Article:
5 pints of Water
–makes 3 bottles–

Instructions for homemade Wine:
1. Bring Water to a boil and then let cool
2. Remove the stalk and calyx from each Dandelion flower
3. Put the flowers in a large bowl
4. Pour the cooled water over the flowers
5. Cover with a cloth, leave for a day, stirring now and then
6. After a day, pour it into a large pan or pot
7. Add the Ginger, Orange peel and Lemon peel
8. Boil on stove for 30 minutes
9. Strain the liquid and pour into a clean bowl or bucket
10. Stir in the Sugar and Lemon juice
11. Allow to cool
12. Add Wine Yeast and some of the liquid to another bowl and mix
13. Add the creamy Yeast to the entire mix and cover
14. Allow to ferment for 2 days
15. Keep something under the bucket because it may froth over the rim
16. After 2 days, pour into a large jar and insert an airlock; DO NOT CORK
17. Leave until fermentation has obviously stopped– no more gas bubbles appear
18. Cork tightly for about another 2 months
19. Siphon off and re-bottle; allow it to age another 6 months before drinking

My second recipe is an even older recipe for Beer. It has not been made commercially that I know of nor has it even been talked about much in many centuries. But in the Medieval period, when men were always at war and almost everyone was a nomad, this beer was developed and utilized heavily. It is Meadowsweet Beer and it became a common refreshment because Meadowsweet was widely available. It tasted good, it was easy to get and easy to make. Bottles of it was stashed in the gear that soldiers took with them to war, it was collected and kept in households all over the developing world, treated like it was gold. It was used as money and exchanged for goods.

I chose it today because it is different. You may or may not have heard of it. It is easy to make and much quicker than the wines. You can be drinking it within a week. You will enjoy trying it. It is a real lesson in the history of beer making.


MEADOWSWEET BEER
You need:
3/4 cup Meadowsweet leaves
3/4 cup Betony leaves
3/4 cup Agrimony leaves
2 cups of Sugar
1 1/4 gallons of Water

1 Week Instructions:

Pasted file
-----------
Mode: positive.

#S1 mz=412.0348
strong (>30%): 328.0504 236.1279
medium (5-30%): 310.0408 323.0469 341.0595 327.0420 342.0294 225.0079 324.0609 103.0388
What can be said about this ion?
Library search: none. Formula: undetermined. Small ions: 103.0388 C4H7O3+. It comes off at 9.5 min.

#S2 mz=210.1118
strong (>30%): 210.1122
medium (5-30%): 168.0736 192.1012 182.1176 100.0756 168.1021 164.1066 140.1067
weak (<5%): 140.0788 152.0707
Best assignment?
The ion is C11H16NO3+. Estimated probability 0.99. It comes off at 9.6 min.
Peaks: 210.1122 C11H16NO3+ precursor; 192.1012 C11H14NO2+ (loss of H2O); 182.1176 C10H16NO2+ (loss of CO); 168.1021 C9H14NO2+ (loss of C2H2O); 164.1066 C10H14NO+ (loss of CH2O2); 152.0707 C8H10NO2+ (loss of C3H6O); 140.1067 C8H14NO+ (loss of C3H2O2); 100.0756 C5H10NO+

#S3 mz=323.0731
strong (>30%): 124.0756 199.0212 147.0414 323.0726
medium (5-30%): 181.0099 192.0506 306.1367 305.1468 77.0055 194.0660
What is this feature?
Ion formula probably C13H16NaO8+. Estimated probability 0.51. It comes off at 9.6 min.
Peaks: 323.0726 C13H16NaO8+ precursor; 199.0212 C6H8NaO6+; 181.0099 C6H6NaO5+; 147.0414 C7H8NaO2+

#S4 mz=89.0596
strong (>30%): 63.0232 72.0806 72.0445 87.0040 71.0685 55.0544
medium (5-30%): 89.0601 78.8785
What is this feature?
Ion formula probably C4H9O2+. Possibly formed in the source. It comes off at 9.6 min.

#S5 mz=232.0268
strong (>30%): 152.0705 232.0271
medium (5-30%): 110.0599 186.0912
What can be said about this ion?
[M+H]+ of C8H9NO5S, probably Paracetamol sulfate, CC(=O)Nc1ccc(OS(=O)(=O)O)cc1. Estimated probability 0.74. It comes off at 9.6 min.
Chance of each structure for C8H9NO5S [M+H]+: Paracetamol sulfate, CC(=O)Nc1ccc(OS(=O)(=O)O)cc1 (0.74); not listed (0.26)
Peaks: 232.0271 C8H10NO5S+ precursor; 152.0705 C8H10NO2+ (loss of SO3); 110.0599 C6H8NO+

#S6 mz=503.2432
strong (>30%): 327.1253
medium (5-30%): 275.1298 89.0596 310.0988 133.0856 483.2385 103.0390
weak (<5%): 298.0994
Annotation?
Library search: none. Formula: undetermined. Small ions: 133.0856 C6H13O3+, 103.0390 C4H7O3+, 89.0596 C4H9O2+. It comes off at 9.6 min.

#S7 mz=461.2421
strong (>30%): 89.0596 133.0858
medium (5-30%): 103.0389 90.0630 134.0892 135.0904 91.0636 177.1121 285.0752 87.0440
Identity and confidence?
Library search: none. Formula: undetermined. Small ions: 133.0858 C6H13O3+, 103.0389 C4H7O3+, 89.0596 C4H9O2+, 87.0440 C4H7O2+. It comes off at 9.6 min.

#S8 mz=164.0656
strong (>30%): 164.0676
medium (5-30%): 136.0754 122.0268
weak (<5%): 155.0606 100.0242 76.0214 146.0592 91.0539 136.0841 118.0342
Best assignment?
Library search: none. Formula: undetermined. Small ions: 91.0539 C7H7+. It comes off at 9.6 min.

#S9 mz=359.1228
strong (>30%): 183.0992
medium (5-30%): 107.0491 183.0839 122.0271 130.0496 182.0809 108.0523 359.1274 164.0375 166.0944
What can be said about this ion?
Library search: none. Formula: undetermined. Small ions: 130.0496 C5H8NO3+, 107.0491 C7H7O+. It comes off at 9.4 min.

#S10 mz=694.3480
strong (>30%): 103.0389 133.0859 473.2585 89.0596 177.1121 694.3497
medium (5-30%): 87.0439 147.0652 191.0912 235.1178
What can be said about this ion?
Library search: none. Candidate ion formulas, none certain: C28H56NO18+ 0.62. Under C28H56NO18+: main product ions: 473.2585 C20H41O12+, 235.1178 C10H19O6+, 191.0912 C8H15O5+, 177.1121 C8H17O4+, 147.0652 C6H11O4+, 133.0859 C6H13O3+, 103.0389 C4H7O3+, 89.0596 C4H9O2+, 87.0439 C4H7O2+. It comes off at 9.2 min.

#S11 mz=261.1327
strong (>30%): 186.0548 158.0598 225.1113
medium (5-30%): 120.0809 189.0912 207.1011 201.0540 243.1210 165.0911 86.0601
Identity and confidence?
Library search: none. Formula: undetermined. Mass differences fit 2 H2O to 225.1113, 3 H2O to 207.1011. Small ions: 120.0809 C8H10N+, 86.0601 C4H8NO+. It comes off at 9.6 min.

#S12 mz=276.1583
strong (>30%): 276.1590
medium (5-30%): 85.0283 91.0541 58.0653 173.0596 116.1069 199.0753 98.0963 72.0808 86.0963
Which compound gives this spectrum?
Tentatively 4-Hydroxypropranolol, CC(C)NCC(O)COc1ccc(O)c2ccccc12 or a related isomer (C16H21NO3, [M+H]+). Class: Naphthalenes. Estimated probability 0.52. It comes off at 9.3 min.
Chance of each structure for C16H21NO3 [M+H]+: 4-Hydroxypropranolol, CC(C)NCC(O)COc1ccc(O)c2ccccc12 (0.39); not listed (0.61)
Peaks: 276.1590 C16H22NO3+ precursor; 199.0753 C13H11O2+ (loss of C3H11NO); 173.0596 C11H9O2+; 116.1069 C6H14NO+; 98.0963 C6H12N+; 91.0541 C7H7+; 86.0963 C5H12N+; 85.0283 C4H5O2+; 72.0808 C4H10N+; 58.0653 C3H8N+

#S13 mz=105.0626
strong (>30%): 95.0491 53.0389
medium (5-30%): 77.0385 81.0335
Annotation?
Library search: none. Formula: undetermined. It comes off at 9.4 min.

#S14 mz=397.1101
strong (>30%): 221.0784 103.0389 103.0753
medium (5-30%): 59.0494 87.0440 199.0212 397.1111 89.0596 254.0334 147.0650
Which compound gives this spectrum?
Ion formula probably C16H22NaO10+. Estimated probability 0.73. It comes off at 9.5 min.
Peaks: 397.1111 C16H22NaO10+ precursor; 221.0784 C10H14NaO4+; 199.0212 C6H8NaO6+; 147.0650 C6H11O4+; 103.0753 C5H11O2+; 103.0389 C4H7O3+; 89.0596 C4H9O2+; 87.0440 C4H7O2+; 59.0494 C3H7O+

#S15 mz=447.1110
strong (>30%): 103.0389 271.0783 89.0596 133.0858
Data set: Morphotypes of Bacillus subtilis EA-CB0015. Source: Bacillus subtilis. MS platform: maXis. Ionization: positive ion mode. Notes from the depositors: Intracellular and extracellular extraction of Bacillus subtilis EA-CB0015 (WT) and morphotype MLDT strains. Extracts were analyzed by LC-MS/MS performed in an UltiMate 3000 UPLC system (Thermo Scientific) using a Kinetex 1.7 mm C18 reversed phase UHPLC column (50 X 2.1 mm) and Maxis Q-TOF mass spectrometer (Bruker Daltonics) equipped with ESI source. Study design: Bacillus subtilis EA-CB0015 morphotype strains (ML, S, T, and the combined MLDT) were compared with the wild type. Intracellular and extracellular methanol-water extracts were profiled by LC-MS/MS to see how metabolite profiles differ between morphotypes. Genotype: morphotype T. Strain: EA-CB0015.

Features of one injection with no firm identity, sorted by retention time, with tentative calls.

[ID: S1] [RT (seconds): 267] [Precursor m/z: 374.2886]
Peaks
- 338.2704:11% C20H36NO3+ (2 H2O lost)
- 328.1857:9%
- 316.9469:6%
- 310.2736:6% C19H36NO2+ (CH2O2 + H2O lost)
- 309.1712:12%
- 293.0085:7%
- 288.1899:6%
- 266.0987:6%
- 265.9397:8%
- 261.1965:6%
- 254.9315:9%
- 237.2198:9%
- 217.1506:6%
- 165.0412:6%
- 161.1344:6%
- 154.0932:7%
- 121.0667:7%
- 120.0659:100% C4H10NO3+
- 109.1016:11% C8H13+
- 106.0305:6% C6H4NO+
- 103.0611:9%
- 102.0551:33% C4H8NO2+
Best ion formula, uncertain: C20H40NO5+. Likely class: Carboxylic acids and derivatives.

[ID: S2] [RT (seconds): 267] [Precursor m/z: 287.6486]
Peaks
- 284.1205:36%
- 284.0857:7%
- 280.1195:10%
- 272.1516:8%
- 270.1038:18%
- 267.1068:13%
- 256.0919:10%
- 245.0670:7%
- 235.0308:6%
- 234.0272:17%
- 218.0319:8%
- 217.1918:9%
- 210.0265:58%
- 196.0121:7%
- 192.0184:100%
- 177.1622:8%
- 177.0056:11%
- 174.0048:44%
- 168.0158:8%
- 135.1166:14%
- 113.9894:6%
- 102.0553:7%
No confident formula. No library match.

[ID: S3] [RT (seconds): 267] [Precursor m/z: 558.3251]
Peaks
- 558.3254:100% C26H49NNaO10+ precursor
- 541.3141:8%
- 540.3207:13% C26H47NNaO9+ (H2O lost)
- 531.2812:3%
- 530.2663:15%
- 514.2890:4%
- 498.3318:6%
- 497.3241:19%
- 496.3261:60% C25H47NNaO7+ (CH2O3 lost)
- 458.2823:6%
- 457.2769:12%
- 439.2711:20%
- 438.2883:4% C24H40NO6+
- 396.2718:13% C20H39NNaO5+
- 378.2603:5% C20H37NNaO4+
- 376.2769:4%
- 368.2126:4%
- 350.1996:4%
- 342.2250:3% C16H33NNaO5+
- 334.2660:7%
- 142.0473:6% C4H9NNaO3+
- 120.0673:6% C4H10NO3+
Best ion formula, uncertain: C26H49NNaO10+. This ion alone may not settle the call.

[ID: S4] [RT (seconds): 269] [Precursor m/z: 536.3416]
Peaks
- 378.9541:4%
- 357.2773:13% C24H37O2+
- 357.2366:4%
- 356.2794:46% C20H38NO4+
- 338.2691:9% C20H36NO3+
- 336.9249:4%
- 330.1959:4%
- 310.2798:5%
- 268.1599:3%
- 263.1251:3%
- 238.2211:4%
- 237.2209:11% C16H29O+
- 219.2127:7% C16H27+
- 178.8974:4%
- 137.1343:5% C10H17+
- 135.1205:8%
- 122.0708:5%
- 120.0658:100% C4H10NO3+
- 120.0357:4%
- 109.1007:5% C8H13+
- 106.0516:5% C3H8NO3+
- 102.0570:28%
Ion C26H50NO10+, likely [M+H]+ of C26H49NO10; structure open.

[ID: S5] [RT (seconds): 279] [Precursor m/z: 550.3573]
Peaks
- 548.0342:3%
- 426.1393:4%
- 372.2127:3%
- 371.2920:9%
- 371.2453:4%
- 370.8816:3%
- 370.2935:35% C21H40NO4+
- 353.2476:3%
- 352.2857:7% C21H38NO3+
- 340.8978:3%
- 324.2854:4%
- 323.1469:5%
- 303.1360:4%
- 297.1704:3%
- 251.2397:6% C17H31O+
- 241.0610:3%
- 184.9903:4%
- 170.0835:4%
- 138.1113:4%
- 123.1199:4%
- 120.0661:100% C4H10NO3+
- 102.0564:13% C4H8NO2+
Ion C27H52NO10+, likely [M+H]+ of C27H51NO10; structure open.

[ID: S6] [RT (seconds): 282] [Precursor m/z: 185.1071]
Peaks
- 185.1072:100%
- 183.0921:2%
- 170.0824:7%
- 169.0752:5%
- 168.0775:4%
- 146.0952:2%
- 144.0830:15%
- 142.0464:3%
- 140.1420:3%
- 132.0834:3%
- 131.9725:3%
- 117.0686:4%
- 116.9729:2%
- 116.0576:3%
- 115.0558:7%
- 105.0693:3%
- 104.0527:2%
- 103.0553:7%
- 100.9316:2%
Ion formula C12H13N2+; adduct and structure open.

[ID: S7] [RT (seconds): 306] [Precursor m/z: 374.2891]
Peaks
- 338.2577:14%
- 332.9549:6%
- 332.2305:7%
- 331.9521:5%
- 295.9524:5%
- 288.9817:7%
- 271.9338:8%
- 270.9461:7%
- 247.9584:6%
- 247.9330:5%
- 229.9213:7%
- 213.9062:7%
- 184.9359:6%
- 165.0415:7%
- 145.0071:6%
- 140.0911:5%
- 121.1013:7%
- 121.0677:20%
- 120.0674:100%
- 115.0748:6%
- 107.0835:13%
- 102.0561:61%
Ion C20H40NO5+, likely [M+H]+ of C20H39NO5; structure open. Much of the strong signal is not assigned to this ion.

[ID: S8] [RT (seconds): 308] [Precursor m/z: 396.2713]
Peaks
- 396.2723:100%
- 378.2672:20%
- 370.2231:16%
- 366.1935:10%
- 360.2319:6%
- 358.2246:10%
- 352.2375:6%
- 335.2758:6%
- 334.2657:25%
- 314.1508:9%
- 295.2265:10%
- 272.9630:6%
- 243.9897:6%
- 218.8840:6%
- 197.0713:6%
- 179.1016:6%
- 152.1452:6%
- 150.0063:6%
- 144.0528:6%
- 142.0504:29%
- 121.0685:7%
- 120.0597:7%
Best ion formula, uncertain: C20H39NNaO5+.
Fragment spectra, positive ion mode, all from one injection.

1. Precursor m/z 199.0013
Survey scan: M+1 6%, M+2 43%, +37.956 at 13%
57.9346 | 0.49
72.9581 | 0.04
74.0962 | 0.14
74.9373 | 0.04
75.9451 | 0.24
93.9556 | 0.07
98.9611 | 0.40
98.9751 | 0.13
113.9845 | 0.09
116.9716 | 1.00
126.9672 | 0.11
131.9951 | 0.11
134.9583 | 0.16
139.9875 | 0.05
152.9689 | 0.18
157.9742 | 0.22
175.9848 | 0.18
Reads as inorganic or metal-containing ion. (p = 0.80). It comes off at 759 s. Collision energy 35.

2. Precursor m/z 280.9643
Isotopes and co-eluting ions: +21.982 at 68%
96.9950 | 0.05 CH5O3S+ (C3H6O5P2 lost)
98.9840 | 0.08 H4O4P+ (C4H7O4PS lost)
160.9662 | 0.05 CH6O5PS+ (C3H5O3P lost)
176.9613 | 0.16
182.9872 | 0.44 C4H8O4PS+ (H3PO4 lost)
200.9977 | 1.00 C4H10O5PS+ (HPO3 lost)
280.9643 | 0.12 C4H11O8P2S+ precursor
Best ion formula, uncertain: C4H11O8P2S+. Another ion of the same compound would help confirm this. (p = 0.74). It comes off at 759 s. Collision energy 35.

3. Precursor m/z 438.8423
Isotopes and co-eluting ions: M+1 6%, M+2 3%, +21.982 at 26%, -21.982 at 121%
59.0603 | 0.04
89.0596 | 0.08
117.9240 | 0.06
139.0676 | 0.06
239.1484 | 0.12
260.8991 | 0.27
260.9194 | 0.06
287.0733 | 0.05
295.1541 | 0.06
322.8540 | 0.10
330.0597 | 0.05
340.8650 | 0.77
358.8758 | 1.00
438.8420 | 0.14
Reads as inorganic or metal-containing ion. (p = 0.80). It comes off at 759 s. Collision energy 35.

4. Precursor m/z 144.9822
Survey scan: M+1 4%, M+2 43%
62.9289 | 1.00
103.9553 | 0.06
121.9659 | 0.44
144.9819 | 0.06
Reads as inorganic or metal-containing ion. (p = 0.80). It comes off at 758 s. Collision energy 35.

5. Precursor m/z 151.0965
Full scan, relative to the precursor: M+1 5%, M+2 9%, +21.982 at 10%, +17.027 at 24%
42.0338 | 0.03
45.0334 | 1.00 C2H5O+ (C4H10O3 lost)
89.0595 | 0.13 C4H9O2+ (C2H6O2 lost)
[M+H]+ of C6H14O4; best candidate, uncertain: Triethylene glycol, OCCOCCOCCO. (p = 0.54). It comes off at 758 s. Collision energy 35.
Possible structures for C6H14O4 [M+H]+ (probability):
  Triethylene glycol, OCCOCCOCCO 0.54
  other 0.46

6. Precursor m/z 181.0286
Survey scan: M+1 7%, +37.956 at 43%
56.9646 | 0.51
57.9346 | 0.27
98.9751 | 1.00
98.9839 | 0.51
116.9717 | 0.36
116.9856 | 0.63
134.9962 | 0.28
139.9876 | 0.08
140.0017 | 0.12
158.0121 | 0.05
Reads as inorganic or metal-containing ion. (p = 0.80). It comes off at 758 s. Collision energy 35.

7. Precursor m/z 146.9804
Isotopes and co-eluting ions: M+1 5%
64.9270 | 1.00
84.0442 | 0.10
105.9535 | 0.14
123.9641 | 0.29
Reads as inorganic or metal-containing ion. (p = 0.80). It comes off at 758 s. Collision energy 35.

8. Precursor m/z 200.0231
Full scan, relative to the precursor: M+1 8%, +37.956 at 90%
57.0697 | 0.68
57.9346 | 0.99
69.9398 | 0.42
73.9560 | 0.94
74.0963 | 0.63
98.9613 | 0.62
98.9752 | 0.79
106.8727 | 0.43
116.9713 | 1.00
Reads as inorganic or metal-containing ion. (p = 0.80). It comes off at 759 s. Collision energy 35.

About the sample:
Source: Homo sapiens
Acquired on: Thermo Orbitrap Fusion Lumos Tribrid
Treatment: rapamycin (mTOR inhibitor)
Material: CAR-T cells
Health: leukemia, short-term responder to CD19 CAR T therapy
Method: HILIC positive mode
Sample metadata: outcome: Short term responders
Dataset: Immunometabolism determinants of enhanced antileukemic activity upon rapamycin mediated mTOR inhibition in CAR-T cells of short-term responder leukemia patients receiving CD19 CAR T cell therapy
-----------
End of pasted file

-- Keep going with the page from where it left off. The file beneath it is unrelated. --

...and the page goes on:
1. Simmer the leaves in the Water for 20 minutes
2. Strain and stir in the Sugar
3. Cool to lukewarm and then bottle
4. This beer with ferment over the next week
5. When fermentation stops, serve immediately or bottle for keeping

And my final recipe for you to make is Meglethin. This is an infamous wine drink that was very popular among the warriors and rebels of developing Europe. Rasputin was reputed to have drank it. It was shared among rural people but also enjoyed by the witches and magi of the day. In some modern Wicca groups, this drink is still made and shared among the participants in rituals. It has a fascinating history and I believe you will find it a fascinating and enjoyable refreshment.

This is not a quick make. It is a real wine and will require months of waiting and will improve upon storage… the longer the better. Wealthy families in Medieval Europe were known to have wine cellars packed with bottles of Meglethin in variations. It requires a number of various herbs and wine makers became masters of switching and substituting herbs to create various flavors and colors of Meglethin.

This is a real history lesson for the lovers of wine. It is also a practice in genuine wine making and should help beginning wine makers to better master their craft.


METHEGLIN

You need:
1 bunch of Lemon Thyme
1 branch of Lemon Balm
1 branch of Rosemary
10 Cloves
6 crushed Allspice berries
1 Cinnamon stick
1 piece of bruised Ginger Root
1 Mace blade
6 2/3 cups of Honey
5 pints of Wine Yeast (quantities are shown on packages)
1 1/4 gallons of Water
–makes 1 gallon–

Instructions for homemade Wine:
1. Put Water, herbs and spices in a pan and simmer for 1 hour
2. Strain; add the Honey and stir
3. Allow to cool and then add the Wine Yeast
4. Pour into clean jar; save a little for topping off later
5. Leave to ferment in a warm room (use a coaster to catch foam)
6. Add the reserved liquid if a lot is lost to foaming over
7. When the foaming stops, jar and insert an airlock
8. When the bubbles stop, put in bottles, cork and put in a cool place
9. After two weeks, siphon off and re-bottle; cork bottles tightly
10.Store for 6 months
11.Siphon off again and bottle with corks wired shut
12.Store the bottles on their side for at least 2 years